Career path: How I became a meat grader
Sarah Duncan appreciates a good steak — her career is dedicated to assuring that the meat on Kiwi forks is of the highest possible standard.
Words: Cheree Morrison
This article was first published in the May/June 2016 issue of NZ Life & Leisure.
1990: Taradale High School
A Hawke’s Bay girl born and bred; was too busy focusing on competing swimming at a national level to think about what came next.
1995: Massey University
Graduated with a Bachelor of Science majoring in microbiology and biological science. “I went to university in the hopes of finding that clicked. I thought science would be an easy option, but I discovered I loved it and it came naturally. Massey Uni was fantastic; I had excellent tutors who spurred me on to continue in the industry.”
1996-97: Wairoa to London
Worked as a microbiology technician in a Wairoa Lab but she found it wasn’t overly fulfilling. Jumped on a plane to London via North America, and worked in a bar for eight weeks. Remembered that a client she used to fax weekly reports to from her Wairoa lab worked in London. Figured “why not?” and gave him a call. It turned out he was the head meat technologist for Sainsbury’s in the UK, and happily provided three contacts. Met Sheila Gray, group technical manager for Grampian Country Food Group, who was starting a six month quality-assurance (QA) graduate programme with emphasis on a plough-to-plate philosophy. QA is different to quality control (QC) – QC checks everything coming off the line, whereas QA creates and monitors the programmes and processes that QC uses.
1998: Quality manager in chicken processing factory, Grampian Country Foods
Flew the coop to Aberdeen — she considered the job with lamb in Wales but decided to add another protein to her wing choosing chickens. Met husband Johnny during her first week on the job. Moved around northeast Scotland and Edinburgh working a variety of positions with the Grampian Country Food Group.
2004: Moved to Bangkok
“Johnny was offered a great opportunity in Thailand so off we went with Maxwell, our year-old son. I wasn’t eligble for a working visa so I spent two years making the most of everything Bangkok has to offer.” Joined the Australian and New Zealand Women’s Group, which fund-raised a lot of money to help Thai children. Returned to Edinburgh in 2006 while 35 weeks’ pregnant and spent the next few years enjoying her favourite job — mum.
2009: Quality assurance for Silver Fern Farms
“My mum was ready for me (and the grandkids) to come home, so sent a job application for a position with an old colleague. I began in quality assurance for Silver Fern Farms in Takapau, then moved to a technical manager position in Hastings, overseeing a team of people.” Was involved in a project developing Silver Fern Farms’ eating-quality grading system, created in conjunction with Otago University and Texas Tech. “It’s a science-based system that guarantees the quality of our beef product. Only four of every 100 animals make the grade, and that’s the product selected for retail packs.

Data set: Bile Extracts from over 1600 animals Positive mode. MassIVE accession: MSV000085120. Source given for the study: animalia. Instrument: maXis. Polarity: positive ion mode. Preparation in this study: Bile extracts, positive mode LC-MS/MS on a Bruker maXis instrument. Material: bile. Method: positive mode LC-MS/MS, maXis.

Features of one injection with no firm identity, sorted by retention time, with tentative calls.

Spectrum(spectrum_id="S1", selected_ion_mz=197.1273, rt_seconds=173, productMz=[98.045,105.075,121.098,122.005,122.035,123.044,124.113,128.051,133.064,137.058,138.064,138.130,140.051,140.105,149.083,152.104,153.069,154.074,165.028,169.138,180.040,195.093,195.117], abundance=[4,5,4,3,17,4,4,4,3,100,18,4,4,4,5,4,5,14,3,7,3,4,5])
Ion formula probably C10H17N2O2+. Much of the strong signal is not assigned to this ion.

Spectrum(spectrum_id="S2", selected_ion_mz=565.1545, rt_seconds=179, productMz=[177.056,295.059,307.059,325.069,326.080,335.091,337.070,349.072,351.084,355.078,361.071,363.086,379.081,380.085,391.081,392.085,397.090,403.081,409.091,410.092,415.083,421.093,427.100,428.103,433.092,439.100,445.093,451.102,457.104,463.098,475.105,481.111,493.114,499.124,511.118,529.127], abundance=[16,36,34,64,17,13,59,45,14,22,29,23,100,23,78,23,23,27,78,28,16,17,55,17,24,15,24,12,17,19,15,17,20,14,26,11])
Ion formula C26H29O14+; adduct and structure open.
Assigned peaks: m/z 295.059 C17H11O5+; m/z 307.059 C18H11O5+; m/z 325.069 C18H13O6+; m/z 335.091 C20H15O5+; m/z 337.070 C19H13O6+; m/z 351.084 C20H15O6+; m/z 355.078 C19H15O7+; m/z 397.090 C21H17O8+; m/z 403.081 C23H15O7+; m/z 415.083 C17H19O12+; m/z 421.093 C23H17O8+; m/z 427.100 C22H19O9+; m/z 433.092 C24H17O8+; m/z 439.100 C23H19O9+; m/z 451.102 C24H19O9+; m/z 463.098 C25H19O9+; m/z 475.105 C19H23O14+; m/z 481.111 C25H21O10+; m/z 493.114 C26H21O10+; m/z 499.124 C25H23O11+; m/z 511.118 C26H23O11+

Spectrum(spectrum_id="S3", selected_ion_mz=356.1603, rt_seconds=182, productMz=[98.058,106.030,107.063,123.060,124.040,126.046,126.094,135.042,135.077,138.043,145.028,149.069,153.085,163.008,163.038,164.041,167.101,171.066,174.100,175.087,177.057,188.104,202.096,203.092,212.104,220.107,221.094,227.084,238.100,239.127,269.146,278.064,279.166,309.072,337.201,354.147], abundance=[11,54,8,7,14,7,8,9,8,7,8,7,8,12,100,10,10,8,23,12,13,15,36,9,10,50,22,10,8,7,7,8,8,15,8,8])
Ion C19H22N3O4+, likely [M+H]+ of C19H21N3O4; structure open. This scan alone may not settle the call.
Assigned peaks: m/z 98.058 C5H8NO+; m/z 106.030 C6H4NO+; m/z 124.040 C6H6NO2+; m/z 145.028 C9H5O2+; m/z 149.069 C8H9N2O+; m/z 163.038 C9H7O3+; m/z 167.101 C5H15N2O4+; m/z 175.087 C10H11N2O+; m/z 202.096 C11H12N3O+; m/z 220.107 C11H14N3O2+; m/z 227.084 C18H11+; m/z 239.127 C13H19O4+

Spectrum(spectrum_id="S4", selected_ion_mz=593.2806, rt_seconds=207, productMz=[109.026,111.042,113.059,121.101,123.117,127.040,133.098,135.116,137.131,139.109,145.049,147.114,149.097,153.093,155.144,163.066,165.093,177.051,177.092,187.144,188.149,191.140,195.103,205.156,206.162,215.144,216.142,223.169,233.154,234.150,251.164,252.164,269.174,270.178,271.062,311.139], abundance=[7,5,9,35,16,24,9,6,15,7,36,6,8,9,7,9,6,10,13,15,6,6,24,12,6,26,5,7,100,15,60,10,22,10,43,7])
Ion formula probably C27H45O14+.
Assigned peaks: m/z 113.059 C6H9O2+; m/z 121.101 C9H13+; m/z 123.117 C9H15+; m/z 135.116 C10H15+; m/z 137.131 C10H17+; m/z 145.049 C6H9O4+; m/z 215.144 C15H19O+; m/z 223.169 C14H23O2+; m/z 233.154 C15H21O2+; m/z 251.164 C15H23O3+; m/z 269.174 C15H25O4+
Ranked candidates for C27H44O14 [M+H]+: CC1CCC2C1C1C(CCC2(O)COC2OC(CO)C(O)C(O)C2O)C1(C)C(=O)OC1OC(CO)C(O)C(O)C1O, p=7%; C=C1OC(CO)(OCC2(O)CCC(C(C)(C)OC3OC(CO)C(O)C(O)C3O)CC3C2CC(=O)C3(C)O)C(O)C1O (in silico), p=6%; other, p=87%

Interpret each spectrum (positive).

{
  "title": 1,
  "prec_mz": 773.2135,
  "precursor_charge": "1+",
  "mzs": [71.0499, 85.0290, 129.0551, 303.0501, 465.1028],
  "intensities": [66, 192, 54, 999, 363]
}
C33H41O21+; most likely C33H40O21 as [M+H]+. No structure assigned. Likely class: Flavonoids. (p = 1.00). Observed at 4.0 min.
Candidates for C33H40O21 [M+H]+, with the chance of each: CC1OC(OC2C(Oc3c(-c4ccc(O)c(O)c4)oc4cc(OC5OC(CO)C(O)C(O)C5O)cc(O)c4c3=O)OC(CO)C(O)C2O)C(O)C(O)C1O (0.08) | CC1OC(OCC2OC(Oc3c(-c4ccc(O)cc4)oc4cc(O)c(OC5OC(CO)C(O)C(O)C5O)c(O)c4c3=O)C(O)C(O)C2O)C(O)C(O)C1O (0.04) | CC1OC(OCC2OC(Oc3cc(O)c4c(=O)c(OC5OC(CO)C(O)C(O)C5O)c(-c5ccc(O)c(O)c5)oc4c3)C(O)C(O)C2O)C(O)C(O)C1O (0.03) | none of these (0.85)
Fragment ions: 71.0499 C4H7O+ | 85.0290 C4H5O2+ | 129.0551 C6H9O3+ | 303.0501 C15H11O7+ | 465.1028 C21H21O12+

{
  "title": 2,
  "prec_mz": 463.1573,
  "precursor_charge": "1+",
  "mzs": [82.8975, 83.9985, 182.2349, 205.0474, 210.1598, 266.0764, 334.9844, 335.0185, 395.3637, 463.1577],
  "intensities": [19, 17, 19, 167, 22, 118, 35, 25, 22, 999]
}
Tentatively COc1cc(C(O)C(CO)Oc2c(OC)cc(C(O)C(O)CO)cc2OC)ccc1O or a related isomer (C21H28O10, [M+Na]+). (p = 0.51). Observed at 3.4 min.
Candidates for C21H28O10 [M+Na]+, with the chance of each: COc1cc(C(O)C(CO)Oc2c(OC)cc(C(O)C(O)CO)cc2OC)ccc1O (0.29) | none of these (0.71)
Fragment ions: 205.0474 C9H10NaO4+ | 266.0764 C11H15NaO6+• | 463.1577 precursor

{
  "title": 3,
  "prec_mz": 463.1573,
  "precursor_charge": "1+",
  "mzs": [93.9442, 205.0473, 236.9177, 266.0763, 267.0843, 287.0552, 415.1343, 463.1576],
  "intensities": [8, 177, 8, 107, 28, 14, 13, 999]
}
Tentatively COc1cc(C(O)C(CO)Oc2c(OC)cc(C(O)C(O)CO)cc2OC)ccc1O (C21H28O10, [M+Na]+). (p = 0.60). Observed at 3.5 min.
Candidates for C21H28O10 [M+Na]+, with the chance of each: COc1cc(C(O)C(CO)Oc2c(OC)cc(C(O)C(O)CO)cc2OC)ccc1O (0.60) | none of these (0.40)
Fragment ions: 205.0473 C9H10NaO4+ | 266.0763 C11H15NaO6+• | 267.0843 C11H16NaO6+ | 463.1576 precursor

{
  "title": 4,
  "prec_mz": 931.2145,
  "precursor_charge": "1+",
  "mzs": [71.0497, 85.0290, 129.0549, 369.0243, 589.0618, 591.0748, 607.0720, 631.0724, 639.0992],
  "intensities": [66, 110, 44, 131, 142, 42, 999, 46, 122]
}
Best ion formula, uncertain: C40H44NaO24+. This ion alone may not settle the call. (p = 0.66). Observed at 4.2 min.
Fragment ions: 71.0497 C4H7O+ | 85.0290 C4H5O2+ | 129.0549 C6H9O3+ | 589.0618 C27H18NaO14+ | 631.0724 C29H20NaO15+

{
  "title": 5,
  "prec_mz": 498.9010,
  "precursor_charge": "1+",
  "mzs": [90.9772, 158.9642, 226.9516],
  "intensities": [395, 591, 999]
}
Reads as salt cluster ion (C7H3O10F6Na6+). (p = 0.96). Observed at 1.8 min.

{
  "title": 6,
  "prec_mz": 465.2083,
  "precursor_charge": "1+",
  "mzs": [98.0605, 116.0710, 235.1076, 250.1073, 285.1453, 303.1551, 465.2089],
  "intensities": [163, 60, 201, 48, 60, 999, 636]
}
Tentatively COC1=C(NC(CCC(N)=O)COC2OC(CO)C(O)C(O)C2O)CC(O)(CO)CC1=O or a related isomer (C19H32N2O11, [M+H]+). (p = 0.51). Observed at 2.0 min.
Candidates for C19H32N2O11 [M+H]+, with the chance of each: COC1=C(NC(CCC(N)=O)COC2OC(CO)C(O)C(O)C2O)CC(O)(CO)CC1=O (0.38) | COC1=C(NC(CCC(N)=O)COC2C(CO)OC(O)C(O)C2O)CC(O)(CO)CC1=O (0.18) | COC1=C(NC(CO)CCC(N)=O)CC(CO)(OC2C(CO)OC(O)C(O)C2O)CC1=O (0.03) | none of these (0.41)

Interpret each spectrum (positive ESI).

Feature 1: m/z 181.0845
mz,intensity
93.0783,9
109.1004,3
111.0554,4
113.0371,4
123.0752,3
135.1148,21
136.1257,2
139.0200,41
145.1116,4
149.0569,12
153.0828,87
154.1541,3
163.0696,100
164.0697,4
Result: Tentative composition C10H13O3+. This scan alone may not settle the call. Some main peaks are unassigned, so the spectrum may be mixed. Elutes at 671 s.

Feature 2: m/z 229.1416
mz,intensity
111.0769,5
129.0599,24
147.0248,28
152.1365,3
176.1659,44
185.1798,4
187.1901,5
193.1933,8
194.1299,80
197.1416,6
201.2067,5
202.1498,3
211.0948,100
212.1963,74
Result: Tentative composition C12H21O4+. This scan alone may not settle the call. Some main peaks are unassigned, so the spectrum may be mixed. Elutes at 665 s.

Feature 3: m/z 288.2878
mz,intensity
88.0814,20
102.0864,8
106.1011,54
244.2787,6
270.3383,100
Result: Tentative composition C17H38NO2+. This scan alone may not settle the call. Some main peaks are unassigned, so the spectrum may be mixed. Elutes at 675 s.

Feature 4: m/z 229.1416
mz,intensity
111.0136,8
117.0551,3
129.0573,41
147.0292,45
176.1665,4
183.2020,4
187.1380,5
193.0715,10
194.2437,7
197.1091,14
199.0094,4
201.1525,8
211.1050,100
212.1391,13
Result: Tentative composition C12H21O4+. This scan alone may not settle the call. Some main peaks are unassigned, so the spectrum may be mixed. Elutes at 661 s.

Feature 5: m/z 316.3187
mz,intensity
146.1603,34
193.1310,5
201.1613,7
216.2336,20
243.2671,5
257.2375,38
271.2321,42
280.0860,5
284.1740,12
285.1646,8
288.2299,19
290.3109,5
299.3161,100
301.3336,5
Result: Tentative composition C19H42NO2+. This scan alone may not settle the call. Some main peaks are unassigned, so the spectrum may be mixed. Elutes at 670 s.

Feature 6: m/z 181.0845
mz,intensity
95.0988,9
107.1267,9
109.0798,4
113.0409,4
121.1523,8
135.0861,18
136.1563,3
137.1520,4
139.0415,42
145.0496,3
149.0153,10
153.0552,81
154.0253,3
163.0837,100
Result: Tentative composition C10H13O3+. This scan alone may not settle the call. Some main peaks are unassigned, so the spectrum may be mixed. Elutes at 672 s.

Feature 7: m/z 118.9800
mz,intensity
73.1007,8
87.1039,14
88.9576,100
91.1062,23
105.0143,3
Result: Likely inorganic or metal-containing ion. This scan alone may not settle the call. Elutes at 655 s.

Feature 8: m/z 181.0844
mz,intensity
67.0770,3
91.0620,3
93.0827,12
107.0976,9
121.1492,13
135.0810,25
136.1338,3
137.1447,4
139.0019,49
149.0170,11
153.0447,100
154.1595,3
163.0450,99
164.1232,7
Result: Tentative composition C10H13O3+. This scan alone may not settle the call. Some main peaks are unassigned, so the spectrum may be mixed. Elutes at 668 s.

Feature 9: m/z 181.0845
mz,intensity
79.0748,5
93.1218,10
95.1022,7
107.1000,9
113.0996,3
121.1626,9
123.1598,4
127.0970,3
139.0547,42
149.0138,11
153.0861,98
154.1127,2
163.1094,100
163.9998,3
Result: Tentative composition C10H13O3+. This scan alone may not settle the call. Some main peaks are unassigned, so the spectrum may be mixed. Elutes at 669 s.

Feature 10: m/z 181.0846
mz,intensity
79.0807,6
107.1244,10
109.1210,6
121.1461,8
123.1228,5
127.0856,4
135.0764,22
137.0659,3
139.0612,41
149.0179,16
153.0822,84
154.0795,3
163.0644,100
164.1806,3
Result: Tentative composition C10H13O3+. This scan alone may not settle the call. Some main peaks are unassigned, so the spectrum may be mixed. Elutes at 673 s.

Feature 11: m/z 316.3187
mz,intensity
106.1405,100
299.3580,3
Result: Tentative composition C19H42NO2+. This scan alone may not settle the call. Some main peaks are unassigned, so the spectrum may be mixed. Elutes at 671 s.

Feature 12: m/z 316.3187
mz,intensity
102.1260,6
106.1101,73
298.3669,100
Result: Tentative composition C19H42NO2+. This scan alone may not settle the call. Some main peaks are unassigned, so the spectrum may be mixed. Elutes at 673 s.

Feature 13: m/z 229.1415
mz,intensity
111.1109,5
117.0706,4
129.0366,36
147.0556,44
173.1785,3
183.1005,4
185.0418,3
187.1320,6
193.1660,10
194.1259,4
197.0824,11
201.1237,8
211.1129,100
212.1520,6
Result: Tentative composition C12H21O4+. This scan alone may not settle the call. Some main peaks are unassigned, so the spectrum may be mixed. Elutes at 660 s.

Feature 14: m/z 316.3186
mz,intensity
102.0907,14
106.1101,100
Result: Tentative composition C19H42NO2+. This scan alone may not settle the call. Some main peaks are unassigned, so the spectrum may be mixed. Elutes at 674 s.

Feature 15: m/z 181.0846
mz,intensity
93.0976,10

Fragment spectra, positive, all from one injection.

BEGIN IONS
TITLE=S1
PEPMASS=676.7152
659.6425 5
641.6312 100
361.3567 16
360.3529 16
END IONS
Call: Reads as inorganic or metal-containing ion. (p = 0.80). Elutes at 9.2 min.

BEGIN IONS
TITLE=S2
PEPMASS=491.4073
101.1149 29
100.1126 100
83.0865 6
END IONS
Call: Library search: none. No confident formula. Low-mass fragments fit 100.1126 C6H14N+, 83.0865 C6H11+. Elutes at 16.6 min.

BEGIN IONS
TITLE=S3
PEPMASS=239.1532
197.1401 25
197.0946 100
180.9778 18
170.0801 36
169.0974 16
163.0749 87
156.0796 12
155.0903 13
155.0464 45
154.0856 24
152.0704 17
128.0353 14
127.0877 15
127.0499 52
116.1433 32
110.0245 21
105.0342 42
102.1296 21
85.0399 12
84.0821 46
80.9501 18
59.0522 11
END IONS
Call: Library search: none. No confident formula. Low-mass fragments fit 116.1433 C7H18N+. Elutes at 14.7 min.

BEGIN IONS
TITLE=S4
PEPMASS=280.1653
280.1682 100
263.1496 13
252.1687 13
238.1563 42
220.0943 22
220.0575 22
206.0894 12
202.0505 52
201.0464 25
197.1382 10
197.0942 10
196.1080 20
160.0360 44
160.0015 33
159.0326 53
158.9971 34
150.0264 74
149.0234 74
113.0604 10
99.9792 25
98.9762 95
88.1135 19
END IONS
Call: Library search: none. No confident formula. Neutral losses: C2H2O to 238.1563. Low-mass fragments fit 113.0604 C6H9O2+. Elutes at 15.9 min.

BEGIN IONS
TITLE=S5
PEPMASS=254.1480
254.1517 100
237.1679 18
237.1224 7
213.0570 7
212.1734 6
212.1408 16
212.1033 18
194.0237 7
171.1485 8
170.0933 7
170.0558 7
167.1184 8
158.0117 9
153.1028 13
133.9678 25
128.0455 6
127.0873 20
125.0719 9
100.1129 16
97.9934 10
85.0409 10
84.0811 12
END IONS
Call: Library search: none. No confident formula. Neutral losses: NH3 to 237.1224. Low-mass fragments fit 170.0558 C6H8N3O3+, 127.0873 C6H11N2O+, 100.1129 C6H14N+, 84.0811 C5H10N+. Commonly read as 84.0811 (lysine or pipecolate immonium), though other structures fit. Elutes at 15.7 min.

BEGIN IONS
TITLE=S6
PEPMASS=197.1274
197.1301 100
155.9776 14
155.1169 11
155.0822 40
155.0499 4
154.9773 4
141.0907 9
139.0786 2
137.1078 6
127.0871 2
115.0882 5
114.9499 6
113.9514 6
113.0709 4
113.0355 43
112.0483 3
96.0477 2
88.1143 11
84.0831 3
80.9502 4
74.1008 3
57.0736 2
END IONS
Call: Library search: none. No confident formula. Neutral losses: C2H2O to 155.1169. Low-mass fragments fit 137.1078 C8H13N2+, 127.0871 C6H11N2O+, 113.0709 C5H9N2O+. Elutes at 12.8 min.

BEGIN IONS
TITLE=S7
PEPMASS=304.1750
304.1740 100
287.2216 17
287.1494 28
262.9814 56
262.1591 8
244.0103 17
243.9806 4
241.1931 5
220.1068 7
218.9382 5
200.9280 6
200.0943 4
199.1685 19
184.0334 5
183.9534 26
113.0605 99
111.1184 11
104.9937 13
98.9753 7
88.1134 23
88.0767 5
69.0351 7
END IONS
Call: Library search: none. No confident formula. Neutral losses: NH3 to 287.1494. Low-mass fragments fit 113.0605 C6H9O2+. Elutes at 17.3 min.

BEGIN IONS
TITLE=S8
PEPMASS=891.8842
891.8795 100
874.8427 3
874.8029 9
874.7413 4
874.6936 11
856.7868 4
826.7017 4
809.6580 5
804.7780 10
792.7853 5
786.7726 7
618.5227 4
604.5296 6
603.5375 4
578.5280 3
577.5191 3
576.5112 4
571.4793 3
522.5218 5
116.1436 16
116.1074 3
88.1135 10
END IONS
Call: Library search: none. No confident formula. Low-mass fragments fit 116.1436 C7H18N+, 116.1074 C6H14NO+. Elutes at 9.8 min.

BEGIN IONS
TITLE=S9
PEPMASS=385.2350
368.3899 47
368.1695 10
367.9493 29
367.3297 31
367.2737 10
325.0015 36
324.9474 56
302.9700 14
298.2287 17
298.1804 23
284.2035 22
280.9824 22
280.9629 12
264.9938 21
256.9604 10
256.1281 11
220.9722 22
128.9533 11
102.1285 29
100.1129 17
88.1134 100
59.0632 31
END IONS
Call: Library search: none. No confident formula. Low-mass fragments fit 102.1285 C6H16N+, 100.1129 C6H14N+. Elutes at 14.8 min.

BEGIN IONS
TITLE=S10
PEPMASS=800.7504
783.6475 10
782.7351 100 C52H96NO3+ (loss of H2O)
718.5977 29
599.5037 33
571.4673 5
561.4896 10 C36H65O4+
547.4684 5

2014-16: Technical manager for improved quality systems, Silver Fern Farms
“I’m excited by the way we can use the latest technology to improve our existing quality systems. Food production has been standard for a long time. Currently the team is working on a revolutionary upgrade of our existing quality system, which will use the latest technology to capture and report on data. It’s never been done.”
2011-16: Joint owner of No.5 Cafe and Larder
“After both working in the food industry for over a decade, husband Johnny and I needed a change. We wanted to explore the retail world and No.5 in Hastings, with it’s cafe conference centre and activities was a good fit. We thought we were busy before; now we are proper busy. We’ve been lucky and have had fantastic support from family, friends and staff. Johnny is there full time. I help out after work at Silver Fern Farms, and we’ve both found our QA skills are transferable. QA is about setting an expectation of what a customer wants and meeting it. They should always know exactly what they are getting from you.”
A great team is critical.I’ve been lucky that my family have always supported me in making the most of any opportunities but I also couldn’t have done it all without a fantastic team of colleagues beside me. Communicating well with that team is also vital — never underestimate people skills. Sometimes a policy can be well written, but needs to be put across to people in their language. Learn to speak in their language and tone.
Timing is key. If something isn’t working; wait until the timing is right. Forcing something to happen causes angst; take a deep breath and approach it again at another time. Sometimes people need time to adjust to change as well — some people accept change on the spot, others need time to let it digest.
Slow down the pace. It took us a while to adjust back to the New Zealand pace; for the first few months we were early to everything — we once showed up at birthday party 20 minutes before the building even opened. Living in Bangkok, Johnny sat in the traffic for 80 minutes every evening. In Hastings, there have been three occasions when we haven’t made it through the traffic lights in a single phase. We’ve kept count.